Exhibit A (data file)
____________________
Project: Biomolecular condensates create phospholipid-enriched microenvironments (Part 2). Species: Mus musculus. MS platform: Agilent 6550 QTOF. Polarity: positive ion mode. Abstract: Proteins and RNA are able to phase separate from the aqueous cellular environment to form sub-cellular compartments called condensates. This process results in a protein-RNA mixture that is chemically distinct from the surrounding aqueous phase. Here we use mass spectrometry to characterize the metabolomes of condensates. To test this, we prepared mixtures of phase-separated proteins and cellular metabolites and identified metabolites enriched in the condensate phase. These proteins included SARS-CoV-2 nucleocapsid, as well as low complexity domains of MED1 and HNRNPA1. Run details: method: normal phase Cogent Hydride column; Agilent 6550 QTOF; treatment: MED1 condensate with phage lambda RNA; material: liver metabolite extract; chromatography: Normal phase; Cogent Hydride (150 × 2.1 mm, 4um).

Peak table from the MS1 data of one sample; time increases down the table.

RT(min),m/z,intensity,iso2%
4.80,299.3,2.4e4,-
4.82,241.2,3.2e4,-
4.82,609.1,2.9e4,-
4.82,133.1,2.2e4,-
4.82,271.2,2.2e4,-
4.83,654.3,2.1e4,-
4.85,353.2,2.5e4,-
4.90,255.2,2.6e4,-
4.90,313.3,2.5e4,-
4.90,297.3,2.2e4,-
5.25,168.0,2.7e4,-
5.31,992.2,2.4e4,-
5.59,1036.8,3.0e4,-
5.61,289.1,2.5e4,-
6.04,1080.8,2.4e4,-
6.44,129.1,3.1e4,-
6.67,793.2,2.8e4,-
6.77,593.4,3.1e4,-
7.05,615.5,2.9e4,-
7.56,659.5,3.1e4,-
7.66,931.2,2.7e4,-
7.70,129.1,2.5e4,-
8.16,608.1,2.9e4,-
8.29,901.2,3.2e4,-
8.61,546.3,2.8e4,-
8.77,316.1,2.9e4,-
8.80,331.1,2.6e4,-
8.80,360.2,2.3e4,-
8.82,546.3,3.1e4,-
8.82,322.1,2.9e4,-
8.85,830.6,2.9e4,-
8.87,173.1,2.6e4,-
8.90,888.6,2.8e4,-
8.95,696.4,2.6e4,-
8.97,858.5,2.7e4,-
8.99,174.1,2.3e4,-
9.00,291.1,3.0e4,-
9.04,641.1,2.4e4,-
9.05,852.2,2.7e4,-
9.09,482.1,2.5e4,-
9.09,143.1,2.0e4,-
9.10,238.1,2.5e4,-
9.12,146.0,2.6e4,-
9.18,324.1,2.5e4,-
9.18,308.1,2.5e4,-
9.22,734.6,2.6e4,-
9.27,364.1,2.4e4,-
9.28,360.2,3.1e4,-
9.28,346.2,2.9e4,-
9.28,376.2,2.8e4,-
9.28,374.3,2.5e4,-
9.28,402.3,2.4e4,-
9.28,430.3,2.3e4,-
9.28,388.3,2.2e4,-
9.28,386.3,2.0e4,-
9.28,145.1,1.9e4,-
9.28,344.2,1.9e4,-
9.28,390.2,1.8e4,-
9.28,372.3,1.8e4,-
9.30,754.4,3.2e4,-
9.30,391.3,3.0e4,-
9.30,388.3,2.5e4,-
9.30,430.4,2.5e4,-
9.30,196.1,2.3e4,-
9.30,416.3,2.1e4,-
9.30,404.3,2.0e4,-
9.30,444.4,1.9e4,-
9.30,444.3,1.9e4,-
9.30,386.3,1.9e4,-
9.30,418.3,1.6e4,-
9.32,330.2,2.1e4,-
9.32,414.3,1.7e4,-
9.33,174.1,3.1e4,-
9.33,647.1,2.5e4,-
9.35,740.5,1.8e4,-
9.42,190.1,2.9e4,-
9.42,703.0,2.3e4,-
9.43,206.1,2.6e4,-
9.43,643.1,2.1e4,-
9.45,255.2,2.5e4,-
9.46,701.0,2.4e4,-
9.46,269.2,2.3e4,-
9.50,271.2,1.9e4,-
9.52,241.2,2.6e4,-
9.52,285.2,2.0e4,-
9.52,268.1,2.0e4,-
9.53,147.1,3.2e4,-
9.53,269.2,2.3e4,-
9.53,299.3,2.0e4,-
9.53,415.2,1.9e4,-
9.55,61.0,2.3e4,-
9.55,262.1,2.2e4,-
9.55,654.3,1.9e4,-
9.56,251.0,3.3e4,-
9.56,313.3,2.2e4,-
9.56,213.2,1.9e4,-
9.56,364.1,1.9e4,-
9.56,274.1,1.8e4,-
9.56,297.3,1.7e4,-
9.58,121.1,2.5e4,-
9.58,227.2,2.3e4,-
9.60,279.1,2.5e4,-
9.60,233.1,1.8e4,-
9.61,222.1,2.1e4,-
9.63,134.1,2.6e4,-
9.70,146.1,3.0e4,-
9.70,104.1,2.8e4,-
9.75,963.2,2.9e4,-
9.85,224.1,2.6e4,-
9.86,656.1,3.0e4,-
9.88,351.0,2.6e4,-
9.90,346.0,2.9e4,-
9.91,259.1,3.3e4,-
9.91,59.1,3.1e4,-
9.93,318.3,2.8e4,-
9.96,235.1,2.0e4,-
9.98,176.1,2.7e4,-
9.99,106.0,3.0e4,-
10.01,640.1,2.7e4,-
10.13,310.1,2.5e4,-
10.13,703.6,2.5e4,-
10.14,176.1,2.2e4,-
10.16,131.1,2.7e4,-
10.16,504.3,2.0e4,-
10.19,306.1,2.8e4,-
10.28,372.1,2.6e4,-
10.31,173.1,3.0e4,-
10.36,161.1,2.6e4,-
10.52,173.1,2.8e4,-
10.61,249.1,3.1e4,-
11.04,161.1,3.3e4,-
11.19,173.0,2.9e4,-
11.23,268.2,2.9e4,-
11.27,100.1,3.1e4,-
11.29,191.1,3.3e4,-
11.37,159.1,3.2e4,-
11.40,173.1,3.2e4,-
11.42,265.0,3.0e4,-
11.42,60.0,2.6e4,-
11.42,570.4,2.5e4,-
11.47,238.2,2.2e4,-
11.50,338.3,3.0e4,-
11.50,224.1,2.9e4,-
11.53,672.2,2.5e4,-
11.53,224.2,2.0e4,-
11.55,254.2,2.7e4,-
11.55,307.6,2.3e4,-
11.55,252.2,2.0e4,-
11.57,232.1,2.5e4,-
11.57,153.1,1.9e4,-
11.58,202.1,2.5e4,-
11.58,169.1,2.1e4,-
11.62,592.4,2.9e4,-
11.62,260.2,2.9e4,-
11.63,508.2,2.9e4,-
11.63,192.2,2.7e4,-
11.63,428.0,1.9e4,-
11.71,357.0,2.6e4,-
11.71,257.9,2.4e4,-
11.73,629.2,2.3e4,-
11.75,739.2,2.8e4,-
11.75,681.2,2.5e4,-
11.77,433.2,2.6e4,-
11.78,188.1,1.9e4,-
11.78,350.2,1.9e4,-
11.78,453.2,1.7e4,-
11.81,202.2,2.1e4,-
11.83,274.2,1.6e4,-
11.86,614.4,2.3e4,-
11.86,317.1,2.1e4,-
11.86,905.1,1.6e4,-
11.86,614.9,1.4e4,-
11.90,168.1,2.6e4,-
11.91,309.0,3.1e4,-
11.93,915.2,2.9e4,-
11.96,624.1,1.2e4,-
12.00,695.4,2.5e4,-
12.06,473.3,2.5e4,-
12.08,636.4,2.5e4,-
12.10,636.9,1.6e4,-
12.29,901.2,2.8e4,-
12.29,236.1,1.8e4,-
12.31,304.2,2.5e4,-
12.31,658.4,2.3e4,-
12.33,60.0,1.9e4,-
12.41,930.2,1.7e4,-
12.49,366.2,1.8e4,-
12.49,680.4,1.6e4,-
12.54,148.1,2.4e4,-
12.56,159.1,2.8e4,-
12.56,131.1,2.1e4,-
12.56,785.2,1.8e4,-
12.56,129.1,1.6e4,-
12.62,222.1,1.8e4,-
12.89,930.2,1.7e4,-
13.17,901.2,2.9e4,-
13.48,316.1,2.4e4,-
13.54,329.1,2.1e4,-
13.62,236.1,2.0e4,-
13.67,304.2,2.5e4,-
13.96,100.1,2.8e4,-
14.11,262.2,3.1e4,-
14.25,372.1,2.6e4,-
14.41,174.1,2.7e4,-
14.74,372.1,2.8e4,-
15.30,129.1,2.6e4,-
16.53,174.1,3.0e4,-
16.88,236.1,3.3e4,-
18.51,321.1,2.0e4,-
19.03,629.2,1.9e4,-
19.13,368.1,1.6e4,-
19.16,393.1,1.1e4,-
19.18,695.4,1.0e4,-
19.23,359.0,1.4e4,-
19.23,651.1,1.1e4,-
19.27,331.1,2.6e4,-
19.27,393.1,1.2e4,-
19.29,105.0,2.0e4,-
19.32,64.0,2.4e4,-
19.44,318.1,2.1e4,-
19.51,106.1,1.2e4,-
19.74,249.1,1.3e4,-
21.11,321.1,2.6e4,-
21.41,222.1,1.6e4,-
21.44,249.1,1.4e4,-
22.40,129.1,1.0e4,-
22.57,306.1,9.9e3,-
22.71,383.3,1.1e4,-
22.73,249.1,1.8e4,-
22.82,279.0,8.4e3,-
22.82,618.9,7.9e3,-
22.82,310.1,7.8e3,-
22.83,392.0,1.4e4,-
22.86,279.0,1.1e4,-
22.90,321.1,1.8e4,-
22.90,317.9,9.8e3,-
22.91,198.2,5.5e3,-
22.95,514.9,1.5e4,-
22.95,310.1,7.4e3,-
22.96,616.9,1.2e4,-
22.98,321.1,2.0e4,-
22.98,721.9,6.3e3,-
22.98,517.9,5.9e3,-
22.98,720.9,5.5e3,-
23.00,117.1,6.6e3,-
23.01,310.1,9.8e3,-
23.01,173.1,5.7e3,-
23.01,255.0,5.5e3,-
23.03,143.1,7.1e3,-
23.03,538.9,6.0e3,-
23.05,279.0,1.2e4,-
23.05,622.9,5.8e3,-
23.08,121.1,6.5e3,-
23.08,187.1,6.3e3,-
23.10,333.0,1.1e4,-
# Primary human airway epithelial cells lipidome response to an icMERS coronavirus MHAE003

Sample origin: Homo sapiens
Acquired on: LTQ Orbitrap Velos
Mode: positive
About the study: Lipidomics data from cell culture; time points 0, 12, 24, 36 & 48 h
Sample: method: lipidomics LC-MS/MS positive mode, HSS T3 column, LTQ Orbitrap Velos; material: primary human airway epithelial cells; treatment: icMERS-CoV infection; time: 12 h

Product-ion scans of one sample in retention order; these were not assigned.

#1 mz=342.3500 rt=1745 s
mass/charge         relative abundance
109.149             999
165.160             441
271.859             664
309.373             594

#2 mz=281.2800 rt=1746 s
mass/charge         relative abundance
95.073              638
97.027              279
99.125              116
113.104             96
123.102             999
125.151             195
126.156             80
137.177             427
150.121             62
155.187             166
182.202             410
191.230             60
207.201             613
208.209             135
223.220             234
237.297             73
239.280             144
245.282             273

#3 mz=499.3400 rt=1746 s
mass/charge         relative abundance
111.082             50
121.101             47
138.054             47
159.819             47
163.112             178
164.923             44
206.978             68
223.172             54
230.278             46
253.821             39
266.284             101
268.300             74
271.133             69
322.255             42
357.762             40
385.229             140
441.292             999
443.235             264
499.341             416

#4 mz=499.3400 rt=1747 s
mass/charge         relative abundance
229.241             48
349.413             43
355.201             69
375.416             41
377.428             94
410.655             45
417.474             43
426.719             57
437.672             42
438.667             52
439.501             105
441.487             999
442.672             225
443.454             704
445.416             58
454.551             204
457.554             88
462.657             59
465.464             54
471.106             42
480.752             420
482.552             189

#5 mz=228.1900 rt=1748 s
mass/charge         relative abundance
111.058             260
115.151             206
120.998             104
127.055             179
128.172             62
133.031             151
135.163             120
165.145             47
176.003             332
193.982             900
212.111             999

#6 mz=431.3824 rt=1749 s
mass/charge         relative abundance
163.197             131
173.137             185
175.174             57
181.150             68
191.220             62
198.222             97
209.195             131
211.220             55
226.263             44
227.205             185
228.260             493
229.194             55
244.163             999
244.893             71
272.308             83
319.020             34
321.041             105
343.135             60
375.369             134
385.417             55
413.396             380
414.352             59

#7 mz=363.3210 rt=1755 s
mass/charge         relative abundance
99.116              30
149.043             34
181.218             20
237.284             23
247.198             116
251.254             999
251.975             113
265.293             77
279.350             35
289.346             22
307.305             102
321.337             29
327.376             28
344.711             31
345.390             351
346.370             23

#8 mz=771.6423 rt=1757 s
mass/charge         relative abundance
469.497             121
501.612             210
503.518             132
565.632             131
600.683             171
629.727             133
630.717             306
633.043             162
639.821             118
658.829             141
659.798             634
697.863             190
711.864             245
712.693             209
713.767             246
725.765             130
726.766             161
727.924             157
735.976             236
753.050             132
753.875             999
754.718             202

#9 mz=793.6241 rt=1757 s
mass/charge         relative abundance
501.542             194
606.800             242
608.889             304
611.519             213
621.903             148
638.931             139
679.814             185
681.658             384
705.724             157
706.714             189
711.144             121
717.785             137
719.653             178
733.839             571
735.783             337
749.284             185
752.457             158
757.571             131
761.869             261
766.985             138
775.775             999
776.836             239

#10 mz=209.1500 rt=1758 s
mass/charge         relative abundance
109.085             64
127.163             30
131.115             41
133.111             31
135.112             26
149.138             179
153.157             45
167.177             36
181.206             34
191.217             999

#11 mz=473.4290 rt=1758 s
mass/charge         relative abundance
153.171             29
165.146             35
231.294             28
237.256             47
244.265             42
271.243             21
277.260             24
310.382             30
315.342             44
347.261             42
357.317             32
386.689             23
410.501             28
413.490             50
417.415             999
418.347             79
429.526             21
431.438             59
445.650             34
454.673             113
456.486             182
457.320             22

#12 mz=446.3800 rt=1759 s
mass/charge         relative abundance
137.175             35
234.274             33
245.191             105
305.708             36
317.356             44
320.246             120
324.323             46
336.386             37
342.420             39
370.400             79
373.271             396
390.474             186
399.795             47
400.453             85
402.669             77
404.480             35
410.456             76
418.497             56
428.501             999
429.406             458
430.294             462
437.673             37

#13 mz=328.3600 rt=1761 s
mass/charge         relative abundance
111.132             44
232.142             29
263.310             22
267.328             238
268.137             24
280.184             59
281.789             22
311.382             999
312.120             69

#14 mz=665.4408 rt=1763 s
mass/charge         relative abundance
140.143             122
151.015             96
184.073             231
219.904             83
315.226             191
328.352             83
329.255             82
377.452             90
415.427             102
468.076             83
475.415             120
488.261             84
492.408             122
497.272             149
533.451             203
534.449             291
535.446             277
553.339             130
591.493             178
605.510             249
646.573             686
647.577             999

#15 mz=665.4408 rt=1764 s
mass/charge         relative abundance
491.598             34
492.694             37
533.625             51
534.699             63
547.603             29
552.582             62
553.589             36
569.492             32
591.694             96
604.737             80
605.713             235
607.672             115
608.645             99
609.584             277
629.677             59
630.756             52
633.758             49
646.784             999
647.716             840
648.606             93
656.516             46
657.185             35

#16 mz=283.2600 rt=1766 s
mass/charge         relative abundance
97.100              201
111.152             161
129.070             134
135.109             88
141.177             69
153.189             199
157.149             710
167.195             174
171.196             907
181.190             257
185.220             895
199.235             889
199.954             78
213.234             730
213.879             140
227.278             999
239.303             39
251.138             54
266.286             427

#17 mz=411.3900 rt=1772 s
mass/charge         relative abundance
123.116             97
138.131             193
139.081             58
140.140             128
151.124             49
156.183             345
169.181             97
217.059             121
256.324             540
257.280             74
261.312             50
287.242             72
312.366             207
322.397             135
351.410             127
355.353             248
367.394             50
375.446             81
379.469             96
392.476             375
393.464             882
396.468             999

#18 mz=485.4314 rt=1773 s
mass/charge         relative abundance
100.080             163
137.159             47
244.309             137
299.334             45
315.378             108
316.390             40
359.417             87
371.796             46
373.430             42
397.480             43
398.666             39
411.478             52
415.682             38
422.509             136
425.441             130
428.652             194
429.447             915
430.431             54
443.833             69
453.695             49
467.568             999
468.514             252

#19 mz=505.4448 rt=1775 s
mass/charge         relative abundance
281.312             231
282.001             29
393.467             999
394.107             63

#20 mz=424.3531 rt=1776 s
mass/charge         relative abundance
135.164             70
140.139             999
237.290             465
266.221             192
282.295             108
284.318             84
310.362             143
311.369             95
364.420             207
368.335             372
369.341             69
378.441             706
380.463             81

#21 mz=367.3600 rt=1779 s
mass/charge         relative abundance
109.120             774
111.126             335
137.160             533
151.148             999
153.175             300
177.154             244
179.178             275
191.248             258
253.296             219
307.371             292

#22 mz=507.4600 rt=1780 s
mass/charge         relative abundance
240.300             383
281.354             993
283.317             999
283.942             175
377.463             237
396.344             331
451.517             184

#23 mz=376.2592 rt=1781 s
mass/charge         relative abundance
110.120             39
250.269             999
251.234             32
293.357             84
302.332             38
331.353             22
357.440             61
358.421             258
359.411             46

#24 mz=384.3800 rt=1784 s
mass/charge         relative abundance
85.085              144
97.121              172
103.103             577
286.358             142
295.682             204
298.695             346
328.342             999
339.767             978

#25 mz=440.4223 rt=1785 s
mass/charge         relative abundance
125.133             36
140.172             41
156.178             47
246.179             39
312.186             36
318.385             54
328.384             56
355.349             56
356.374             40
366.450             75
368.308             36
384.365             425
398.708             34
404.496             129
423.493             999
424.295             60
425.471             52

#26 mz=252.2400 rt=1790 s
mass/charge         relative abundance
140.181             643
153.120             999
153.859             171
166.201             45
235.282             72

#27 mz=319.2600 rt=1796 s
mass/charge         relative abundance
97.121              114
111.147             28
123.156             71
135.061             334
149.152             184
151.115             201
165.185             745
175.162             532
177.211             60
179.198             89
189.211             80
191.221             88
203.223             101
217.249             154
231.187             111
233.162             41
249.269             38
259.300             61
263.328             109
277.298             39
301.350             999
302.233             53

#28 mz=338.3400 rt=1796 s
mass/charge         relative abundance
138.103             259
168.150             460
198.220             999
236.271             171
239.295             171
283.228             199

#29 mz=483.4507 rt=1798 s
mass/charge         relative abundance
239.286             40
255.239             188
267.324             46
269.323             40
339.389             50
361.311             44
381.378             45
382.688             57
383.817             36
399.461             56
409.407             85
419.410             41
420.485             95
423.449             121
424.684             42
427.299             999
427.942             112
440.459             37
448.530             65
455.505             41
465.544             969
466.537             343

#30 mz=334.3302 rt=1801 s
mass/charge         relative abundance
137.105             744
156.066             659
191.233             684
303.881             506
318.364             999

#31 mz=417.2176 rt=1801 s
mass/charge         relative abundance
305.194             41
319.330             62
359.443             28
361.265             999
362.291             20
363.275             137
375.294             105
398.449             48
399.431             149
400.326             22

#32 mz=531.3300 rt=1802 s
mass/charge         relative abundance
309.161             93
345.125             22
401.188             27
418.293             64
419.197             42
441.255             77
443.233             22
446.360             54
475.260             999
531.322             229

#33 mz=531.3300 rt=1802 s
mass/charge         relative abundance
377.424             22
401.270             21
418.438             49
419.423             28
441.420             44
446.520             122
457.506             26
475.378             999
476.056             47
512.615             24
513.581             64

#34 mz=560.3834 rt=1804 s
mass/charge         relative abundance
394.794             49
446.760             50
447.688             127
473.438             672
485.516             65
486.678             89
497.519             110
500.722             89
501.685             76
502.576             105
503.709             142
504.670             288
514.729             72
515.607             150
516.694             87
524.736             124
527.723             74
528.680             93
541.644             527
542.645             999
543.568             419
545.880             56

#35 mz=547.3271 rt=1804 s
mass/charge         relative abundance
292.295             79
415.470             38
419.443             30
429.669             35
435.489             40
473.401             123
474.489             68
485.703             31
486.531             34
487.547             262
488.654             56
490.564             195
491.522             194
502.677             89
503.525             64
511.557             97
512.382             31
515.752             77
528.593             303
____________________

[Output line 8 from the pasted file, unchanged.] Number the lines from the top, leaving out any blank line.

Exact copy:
4.82,271.2,2.2e4,-